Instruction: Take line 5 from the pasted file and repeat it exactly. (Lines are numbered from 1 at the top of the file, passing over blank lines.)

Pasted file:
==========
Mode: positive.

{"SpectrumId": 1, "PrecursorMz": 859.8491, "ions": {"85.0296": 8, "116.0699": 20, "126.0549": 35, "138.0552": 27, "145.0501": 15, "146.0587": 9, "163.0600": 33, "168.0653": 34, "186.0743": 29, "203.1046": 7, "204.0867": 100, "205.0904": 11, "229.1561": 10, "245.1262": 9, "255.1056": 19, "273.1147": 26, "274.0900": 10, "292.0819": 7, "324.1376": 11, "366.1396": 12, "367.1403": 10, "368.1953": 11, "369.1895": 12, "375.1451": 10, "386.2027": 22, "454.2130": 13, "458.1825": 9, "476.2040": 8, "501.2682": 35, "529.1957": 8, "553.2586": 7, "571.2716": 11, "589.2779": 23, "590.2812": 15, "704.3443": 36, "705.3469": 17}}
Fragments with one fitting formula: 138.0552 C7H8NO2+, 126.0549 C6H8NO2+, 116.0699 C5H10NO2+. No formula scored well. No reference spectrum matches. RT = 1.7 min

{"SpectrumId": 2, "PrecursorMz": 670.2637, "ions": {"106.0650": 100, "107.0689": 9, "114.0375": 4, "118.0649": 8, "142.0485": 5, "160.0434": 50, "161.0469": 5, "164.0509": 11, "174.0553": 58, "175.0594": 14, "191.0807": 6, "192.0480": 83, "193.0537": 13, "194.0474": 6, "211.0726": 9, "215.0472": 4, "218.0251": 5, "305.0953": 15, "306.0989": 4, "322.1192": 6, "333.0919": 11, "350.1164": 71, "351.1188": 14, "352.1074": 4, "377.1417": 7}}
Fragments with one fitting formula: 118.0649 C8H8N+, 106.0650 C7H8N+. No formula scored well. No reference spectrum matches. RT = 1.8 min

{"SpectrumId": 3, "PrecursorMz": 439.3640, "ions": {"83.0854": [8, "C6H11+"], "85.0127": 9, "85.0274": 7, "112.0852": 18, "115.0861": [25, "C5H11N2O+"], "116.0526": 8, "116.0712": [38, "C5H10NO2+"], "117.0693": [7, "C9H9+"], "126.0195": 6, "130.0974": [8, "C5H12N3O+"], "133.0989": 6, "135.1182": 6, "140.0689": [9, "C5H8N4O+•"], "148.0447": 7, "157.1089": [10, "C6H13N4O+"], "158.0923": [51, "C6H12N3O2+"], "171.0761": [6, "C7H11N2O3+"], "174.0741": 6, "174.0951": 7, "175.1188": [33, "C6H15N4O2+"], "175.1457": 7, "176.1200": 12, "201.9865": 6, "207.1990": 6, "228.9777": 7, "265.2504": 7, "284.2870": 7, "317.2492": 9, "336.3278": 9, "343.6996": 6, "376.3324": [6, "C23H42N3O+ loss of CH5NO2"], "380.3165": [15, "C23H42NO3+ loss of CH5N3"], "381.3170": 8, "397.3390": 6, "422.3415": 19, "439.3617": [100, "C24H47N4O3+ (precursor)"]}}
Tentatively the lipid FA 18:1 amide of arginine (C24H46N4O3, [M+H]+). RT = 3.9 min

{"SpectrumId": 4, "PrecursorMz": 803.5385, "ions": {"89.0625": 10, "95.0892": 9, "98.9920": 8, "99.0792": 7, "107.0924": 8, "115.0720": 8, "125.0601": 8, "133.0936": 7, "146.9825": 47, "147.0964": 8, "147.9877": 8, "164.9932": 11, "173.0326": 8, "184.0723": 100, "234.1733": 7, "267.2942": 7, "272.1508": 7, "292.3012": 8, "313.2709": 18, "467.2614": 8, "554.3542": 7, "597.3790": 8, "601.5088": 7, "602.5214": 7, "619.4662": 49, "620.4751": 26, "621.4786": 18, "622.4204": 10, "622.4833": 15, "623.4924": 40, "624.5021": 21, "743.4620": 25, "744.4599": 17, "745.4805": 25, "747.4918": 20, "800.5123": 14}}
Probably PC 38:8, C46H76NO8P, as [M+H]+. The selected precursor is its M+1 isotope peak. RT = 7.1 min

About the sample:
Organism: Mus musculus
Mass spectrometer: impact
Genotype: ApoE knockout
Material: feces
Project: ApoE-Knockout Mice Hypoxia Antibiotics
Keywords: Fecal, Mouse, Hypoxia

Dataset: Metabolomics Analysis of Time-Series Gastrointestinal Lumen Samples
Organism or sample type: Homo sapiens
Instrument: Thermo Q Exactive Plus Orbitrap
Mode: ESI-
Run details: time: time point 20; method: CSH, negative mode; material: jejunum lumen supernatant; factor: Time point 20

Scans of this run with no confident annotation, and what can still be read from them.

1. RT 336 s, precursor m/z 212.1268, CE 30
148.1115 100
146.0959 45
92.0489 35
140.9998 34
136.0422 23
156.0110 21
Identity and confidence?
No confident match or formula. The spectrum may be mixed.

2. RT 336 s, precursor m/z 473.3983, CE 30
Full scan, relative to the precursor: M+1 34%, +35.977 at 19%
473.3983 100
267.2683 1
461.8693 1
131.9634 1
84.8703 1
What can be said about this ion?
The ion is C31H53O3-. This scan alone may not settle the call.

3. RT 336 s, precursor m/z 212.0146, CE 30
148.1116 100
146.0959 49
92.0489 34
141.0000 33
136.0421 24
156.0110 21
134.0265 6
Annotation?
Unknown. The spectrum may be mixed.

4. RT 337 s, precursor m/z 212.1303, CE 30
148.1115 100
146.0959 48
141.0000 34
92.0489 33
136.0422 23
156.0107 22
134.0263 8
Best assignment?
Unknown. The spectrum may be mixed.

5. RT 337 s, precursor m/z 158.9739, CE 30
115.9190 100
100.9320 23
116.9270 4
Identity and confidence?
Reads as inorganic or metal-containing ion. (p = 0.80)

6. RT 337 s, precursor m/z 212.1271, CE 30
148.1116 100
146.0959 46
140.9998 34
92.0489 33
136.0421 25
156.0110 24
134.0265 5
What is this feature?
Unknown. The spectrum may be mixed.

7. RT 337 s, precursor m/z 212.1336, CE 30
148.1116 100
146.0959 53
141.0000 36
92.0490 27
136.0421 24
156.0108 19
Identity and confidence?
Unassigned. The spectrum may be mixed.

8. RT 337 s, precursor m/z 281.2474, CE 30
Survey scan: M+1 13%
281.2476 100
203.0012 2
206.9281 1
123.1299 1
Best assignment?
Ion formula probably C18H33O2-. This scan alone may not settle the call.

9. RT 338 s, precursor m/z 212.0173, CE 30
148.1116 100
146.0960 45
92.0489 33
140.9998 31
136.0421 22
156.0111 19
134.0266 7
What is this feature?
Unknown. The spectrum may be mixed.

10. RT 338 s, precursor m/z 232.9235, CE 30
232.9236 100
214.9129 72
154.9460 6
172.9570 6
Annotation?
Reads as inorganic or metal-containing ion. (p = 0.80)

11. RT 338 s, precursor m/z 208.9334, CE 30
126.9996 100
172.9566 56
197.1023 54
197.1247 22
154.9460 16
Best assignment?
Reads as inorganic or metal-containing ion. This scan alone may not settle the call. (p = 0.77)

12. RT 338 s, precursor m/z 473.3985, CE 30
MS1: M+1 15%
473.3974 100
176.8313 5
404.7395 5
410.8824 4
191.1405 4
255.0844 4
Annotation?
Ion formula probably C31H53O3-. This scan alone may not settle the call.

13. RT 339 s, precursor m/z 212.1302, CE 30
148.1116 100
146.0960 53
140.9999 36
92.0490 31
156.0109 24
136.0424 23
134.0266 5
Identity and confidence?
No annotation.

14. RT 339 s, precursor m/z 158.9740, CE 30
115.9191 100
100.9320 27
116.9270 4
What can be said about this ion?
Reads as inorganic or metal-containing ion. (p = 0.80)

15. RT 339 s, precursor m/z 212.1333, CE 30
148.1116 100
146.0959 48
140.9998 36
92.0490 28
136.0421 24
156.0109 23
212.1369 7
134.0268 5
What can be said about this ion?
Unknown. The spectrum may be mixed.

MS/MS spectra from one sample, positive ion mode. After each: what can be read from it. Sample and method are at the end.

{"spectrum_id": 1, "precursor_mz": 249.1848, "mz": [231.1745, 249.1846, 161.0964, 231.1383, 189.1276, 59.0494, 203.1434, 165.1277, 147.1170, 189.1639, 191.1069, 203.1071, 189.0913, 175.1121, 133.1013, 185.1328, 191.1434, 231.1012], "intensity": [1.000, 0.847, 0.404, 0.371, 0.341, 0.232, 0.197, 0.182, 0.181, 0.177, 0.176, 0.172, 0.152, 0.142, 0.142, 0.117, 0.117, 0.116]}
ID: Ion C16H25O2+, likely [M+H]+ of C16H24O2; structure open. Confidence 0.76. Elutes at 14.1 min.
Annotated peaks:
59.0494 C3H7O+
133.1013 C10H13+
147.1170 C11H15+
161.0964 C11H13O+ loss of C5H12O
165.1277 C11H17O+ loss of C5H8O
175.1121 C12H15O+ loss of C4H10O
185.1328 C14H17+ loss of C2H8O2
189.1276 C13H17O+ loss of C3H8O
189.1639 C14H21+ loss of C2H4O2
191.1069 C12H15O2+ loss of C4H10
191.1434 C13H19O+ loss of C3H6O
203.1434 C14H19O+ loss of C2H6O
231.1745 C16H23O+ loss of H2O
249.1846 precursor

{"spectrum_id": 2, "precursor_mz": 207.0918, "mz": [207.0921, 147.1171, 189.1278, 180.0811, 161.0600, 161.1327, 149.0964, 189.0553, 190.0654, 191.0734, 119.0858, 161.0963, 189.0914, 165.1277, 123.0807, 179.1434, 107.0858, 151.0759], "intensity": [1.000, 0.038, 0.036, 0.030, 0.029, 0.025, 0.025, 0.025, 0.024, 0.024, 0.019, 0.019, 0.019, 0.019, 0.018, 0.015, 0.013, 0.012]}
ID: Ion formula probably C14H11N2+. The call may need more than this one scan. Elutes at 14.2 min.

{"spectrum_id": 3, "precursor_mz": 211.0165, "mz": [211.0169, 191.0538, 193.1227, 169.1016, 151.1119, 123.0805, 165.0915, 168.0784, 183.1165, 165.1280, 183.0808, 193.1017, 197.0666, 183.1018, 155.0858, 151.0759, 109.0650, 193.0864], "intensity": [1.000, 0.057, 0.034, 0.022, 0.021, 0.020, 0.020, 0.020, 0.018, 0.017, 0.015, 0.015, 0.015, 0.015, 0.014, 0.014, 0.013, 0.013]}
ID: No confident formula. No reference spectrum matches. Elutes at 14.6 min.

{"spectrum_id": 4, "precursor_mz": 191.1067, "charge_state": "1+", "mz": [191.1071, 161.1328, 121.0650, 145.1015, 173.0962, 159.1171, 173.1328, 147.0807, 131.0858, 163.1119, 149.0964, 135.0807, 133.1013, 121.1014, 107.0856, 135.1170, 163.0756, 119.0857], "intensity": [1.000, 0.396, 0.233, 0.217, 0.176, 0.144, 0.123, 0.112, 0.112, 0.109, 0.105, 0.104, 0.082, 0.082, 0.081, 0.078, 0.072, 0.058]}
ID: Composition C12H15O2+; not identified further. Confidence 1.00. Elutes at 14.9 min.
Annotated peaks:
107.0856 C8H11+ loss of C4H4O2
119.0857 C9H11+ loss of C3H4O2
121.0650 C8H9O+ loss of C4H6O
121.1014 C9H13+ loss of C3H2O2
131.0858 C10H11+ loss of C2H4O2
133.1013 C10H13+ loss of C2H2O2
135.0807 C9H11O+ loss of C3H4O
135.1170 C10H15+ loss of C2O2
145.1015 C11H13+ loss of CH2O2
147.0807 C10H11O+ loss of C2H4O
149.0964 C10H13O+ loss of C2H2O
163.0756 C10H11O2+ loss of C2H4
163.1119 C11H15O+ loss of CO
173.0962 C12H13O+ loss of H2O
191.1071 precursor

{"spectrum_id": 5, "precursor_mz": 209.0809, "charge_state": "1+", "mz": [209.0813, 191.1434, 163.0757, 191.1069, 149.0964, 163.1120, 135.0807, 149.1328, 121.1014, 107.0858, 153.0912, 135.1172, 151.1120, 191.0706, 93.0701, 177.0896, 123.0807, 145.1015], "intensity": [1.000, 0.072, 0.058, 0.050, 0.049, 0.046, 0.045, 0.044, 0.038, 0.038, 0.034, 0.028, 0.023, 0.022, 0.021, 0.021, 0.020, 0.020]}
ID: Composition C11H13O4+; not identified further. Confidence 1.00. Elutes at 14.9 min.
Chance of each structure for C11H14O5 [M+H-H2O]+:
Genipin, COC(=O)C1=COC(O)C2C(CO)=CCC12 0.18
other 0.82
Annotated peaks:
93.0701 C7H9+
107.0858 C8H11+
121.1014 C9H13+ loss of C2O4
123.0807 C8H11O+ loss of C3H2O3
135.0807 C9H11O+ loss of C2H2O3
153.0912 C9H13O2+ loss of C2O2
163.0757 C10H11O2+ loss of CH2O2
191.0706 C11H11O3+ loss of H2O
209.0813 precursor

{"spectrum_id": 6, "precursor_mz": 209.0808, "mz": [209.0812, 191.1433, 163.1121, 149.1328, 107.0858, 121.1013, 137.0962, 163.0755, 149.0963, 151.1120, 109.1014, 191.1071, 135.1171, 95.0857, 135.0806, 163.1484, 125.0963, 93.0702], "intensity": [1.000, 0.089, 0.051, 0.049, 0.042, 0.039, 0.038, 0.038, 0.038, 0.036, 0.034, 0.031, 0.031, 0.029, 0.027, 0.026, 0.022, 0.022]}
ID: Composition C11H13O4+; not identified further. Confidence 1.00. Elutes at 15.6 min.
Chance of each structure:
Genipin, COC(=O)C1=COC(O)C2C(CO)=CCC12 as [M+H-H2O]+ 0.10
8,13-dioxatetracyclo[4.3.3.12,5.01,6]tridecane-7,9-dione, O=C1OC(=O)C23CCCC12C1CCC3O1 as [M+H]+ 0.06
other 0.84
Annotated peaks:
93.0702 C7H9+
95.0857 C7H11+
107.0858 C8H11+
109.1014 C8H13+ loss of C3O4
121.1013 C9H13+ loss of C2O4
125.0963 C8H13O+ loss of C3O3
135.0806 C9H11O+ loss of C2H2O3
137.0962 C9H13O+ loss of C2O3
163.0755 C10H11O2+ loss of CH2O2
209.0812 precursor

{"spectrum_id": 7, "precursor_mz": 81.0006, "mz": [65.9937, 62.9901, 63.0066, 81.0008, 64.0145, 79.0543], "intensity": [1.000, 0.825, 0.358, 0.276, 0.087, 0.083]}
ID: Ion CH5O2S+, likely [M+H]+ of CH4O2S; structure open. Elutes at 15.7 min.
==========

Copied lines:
Fragments with one fitting formula: 118.0649 C8H8N+, 106.0650 C7H8N+. No formula scored well. No reference spectrum matches. RT = 1.8 min